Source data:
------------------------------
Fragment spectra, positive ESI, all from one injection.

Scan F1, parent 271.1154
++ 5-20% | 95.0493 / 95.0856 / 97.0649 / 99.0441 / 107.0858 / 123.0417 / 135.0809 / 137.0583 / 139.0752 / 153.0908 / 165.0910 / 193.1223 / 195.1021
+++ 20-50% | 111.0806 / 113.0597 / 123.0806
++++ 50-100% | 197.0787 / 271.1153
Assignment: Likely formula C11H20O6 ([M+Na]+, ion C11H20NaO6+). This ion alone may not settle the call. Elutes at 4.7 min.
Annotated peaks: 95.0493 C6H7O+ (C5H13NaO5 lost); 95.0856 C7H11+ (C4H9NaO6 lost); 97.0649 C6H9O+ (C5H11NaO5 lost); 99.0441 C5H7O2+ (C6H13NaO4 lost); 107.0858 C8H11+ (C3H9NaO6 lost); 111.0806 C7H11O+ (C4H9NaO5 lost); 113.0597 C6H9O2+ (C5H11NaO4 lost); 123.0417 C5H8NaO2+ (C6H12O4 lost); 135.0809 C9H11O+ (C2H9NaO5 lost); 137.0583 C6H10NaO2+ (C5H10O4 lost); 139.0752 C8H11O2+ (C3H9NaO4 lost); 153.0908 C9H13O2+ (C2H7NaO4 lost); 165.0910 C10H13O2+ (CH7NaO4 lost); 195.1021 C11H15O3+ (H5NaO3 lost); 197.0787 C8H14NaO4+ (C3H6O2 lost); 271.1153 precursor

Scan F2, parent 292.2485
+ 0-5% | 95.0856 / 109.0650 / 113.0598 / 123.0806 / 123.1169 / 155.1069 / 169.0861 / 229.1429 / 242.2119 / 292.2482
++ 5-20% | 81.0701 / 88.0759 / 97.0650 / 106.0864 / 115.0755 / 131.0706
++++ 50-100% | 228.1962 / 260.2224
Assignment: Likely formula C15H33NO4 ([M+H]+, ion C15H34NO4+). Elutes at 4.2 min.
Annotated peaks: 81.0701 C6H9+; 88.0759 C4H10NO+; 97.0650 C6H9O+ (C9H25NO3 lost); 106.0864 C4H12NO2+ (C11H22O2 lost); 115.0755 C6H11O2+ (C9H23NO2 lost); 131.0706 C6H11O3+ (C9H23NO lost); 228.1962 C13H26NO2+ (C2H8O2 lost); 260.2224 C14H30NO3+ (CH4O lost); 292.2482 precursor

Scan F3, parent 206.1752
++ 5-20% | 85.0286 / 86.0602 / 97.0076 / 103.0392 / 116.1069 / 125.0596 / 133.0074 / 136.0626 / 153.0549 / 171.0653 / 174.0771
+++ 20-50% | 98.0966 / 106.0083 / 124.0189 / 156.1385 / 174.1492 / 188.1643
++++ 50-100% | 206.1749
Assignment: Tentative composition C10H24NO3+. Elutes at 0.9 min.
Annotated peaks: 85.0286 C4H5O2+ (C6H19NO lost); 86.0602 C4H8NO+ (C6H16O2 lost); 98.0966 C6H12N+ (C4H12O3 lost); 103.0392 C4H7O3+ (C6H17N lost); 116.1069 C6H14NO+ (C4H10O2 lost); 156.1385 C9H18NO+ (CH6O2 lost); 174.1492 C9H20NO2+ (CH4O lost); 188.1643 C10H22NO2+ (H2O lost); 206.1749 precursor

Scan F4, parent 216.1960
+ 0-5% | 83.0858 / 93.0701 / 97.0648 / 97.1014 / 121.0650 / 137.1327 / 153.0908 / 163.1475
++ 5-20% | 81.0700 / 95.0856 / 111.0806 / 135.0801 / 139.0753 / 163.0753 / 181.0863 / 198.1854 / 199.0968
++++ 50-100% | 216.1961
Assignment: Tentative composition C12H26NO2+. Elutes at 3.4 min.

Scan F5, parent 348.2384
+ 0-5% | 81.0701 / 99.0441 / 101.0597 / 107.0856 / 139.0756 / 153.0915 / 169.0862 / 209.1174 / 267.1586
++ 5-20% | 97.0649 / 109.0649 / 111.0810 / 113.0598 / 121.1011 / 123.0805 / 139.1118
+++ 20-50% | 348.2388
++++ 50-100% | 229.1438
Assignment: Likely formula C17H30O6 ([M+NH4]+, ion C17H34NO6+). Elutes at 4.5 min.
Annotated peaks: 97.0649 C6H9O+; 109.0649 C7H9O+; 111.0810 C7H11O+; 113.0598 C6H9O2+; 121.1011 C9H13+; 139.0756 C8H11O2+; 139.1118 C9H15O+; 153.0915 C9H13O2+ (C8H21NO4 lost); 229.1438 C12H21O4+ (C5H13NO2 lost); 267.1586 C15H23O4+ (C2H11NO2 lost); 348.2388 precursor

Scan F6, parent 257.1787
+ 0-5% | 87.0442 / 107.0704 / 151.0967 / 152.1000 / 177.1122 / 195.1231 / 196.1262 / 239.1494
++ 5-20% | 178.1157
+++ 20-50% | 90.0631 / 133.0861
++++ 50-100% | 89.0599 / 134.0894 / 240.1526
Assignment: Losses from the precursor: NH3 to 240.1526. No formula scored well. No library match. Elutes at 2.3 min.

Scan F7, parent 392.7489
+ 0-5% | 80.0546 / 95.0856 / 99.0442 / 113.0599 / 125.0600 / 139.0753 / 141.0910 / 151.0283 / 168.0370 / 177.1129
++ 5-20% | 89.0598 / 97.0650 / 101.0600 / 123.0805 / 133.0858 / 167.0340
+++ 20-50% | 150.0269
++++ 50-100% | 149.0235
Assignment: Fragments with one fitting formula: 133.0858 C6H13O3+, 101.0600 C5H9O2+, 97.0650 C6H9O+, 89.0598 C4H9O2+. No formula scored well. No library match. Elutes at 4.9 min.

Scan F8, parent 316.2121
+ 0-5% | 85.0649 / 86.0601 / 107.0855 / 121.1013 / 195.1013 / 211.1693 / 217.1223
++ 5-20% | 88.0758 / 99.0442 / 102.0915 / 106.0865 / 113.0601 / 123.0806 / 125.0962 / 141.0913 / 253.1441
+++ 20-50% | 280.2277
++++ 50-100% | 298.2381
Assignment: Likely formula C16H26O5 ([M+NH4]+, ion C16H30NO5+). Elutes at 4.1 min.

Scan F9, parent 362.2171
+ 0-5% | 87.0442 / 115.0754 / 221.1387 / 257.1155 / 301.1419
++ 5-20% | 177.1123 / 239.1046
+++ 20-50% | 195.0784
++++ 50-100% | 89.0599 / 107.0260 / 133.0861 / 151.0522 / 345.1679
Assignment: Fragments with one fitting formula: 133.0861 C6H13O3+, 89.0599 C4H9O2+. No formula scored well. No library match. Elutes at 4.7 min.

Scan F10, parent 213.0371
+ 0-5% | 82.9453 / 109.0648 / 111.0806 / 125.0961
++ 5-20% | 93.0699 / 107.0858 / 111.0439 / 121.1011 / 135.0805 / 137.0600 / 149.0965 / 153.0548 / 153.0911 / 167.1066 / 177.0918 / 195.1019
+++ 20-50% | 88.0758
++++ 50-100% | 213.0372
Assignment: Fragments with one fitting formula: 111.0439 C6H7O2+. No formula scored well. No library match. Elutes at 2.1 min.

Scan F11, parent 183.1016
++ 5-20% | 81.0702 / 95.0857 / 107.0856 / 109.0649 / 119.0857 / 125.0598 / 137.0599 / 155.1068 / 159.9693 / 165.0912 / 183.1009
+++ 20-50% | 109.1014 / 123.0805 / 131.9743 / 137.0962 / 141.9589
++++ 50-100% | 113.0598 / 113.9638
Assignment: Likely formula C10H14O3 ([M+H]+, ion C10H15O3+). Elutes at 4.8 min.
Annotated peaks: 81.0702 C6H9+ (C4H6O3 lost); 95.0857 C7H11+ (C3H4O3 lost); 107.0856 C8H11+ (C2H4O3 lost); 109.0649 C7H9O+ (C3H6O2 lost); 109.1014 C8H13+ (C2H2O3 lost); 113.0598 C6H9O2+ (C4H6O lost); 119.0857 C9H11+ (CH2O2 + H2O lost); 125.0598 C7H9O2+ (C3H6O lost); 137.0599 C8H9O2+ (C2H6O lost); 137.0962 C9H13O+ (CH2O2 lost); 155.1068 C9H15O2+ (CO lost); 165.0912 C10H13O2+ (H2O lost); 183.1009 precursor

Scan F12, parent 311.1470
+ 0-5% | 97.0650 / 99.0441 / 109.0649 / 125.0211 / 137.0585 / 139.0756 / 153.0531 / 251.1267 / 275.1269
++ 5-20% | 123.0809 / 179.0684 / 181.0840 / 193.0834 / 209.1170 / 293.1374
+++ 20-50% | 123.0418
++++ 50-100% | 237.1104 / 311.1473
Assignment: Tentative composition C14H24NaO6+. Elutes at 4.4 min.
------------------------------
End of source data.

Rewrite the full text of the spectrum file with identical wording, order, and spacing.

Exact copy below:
Fragment spectra, positive ESI, all from one injection.

Scan F1, parent 271.1154
++ 5-20% | 95.0493 / 95.0856 / 97.0649 / 99.0441 / 107.0858 / 123.0417 / 135.0809 / 137.0583 / 139.0752 / 153.0908 / 165.0910 / 193.1223 / 195.1021
+++ 20-50% | 111.0806 / 113.0597 / 123.0806
++++ 50-100% | 197.0787 / 271.1153
Assignment: Likely formula C11H20O6 ([M+Na]+, ion C11H20NaO6+). This ion alone may not settle the call. Elutes at 4.7 min.
Annotated peaks: 95.0493 C6H7O+ (C5H13NaO5 lost); 95.0856 C7H11+ (C4H9NaO6 lost); 97.0649 C6H9O+ (C5H11NaO5 lost); 99.0441 C5H7O2+ (C6H13NaO4 lost); 107.0858 C8H11+ (C3H9NaO6 lost); 111.0806 C7H11O+ (C4H9NaO5 lost); 113.0597 C6H9O2+ (C5H11NaO4 lost); 123.0417 C5H8NaO2+ (C6H12O4 lost); 135.0809 C9H11O+ (C2H9NaO5 lost); 137.0583 C6H10NaO2+ (C5H10O4 lost); 139.0752 C8H11O2+ (C3H9NaO4 lost); 153.0908 C9H13O2+ (C2H7NaO4 lost); 165.0910 C10H13O2+ (CH7NaO4 lost); 195.1021 C11H15O3+ (H5NaO3 lost); 197.0787 C8H14NaO4+ (C3H6O2 lost); 271.1153 precursor

Scan F2, parent 292.2485
+ 0-5% | 95.0856 / 109.0650 / 113.0598 / 123.0806 / 123.1169 / 155.1069 / 169.0861 / 229.1429 / 242.2119 / 292.2482
++ 5-20% | 81.0701 / 88.0759 / 97.0650 / 106.0864 / 115.0755 / 131.0706
++++ 50-100% | 228.1962 / 260.2224
Assignment: Likely formula C15H33NO4 ([M+H]+, ion C15H34NO4+). Elutes at 4.2 min.
Annotated peaks: 81.0701 C6H9+; 88.0759 C4H10NO+; 97.0650 C6H9O+ (C9H25NO3 lost); 106.0864 C4H12NO2+ (C11H22O2 lost); 115.0755 C6H11O2+ (C9H23NO2 lost); 131.0706 C6H11O3+ (C9H23NO lost); 228.1962 C13H26NO2+ (C2H8O2 lost); 260.2224 C14H30NO3+ (CH4O lost); 292.2482 precursor

Scan F3, parent 206.1752
++ 5-20% | 85.0286 / 86.0602 / 97.0076 / 103.0392 / 116.1069 / 125.0596 / 133.0074 / 136.0626 / 153.0549 / 171.0653 / 174.0771
+++ 20-50% | 98.0966 / 106.0083 / 124.0189 / 156.1385 / 174.1492 / 188.1643
++++ 50-100% | 206.1749
Assignment: Tentative composition C10H24NO3+. Elutes at 0.9 min.
Annotated peaks: 85.0286 C4H5O2+ (C6H19NO lost); 86.0602 C4H8NO+ (C6H16O2 lost); 98.0966 C6H12N+ (C4H12O3 lost); 103.0392 C4H7O3+ (C6H17N lost); 116.1069 C6H14NO+ (C4H10O2 lost); 156.1385 C9H18NO+ (CH6O2 lost); 174.1492 C9H20NO2+ (CH4O lost); 188.1643 C10H22NO2+ (H2O lost); 206.1749 precursor

Scan F4, parent 216.1960
+ 0-5% | 83.0858 / 93.0701 / 97.0648 / 97.1014 / 121.0650 / 137.1327 / 153.0908 / 163.1475
++ 5-20% | 81.0700 / 95.0856 / 111.0806 / 135.0801 / 139.0753 / 163.0753 / 181.0863 / 198.1854 / 199.0968
++++ 50-100% | 216.1961
Assignment: Tentative composition C12H26NO2+. Elutes at 3.4 min.

Scan F5, parent 348.2384
+ 0-5% | 81.0701 / 99.0441 / 101.0597 / 107.0856 / 139.0756 / 153.0915 / 169.0862 / 209.1174 / 267.1586
++ 5-20% | 97.0649 / 109.0649 / 111.0810 / 113.0598 / 121.1011 / 123.0805 / 139.1118
+++ 20-50% | 348.2388
++++ 50-100% | 229.1438
Assignment: Likely formula C17H30O6 ([M+NH4]+, ion C17H34NO6+). Elutes at 4.5 min.
Annotated peaks: 97.0649 C6H9O+; 109.0649 C7H9O+; 111.0810 C7H11O+; 113.0598 C6H9O2+; 121.1011 C9H13+; 139.0756 C8H11O2+; 139.1118 C9H15O+; 153.0915 C9H13O2+ (C8H21NO4 lost); 229.1438 C12H21O4+ (C5H13NO2 lost); 267.1586 C15H23O4+ (C2H11NO2 lost); 348.2388 precursor

Scan F6, parent 257.1787
+ 0-5% | 87.0442 / 107.0704 / 151.0967 / 152.1000 / 177.1122 / 195.1231 / 196.1262 / 239.1494
++ 5-20% | 178.1157
+++ 20-50% | 90.0631 / 133.0861
++++ 50-100% | 89.0599 / 134.0894 / 240.1526
Assignment: Losses from the precursor: NH3 to 240.1526. No formula scored well. No library match. Elutes at 2.3 min.

Scan F7, parent 392.7489
+ 0-5% | 80.0546 / 95.0856 / 99.0442 / 113.0599 / 125.0600 / 139.0753 / 141.0910 / 151.0283 / 168.0370 / 177.1129
++ 5-20% | 89.0598 / 97.0650 / 101.0600 / 123.0805 / 133.0858 / 167.0340
+++ 20-50% | 150.0269
++++ 50-100% | 149.0235
Assignment: Fragments with one fitting formula: 133.0858 C6H13O3+, 101.0600 C5H9O2+, 97.0650 C6H9O+, 89.0598 C4H9O2+. No formula scored well. No library match. Elutes at 4.9 min.

Scan F8, parent 316.2121
+ 0-5% | 85.0649 / 86.0601 / 107.0855 / 121.1013 / 195.1013 / 211.1693 / 217.1223
++ 5-20% | 88.0758 / 99.0442 / 102.0915 / 106.0865 / 113.0601 / 123.0806 / 125.0962 / 141.0913 / 253.1441
+++ 20-50% | 280.2277
++++ 50-100% | 298.2381
Assignment: Likely formula C16H26O5 ([M+NH4]+, ion C16H30NO5+). Elutes at 4.1 min.

Scan F9, parent 362.2171
+ 0-5% | 87.0442 / 115.0754 / 221.1387 / 257.1155 / 301.1419
++ 5-20% | 177.1123 / 239.1046
+++ 20-50% | 195.0784
++++ 50-100% | 89.0599 / 107.0260 / 133.0861 / 151.0522 / 345.1679
Assignment: Fragments with one fitting formula: 133.0861 C6H13O3+, 89.0599 C4H9O2+. No formula scored well. No library match. Elutes at 4.7 min.

Scan F10, parent 213.0371
+ 0-5% | 82.9453 / 109.0648 / 111.0806 / 125.0961
++ 5-20% | 93.0699 / 107.0858 / 111.0439 / 121.1011 / 135.0805 / 137.0600 / 149.0965 / 153.0548 / 153.0911 / 167.1066 / 177.0918 / 195.1019
+++ 20-50% | 88.0758
++++ 50-100% | 213.0372
Assignment: Fragments with one fitting formula: 111.0439 C6H7O2+. No formula scored well. No library match. Elutes at 2.1 min.

Scan F11, parent 183.1016
++ 5-20% | 81.0702 / 95.0857 / 107.0856 / 109.0649 / 119.0857 / 125.0598 / 137.0599 / 155.1068 / 159.9693 / 165.0912 / 183.1009
+++ 20-50% | 109.1014 / 123.0805 / 131.9743 / 137.0962 / 141.9589
++++ 50-100% | 113.0598 / 113.9638
Assignment: Likely formula C10H14O3 ([M+H]+, ion C10H15O3+). Elutes at 4.8 min.
Annotated peaks: 81.0702 C6H9+ (C4H6O3 lost); 95.0857 C7H11+ (C3H4O3 lost); 107.0856 C8H11+ (C2H4O3 lost); 109.0649 C7H9O+ (C3H6O2 lost); 109.1014 C8H13+ (C2H2O3 lost); 113.0598 C6H9O2+ (C4H6O lost); 119.0857 C9H11+ (CH2O2 + H2O lost); 125.0598 C7H9O2+ (C3H6O lost); 137.0599 C8H9O2+ (C2H6O lost); 137.0962 C9H13O+ (CH2O2 lost); 155.1068 C9H15O2+ (CO lost); 165.0912 C10H13O2+ (H2O lost); 183.1009 precursor

Scan F12, parent 311.1470
+ 0-5% | 97.0650 / 99.0441 / 109.0649 / 125.0211 / 137.0585 / 139.0756 / 153.0531 / 251.1267 / 275.1269
++ 5-20% | 123.0809 / 179.0684 / 181.0840 / 193.0834 / 209.1170 / 293.1374
+++ 20-50% | 123.0418
++++ 50-100% | 237.1104 / 311.1473
Assignment: Tentative composition C14H24NaO6+. Elutes at 4.4 min.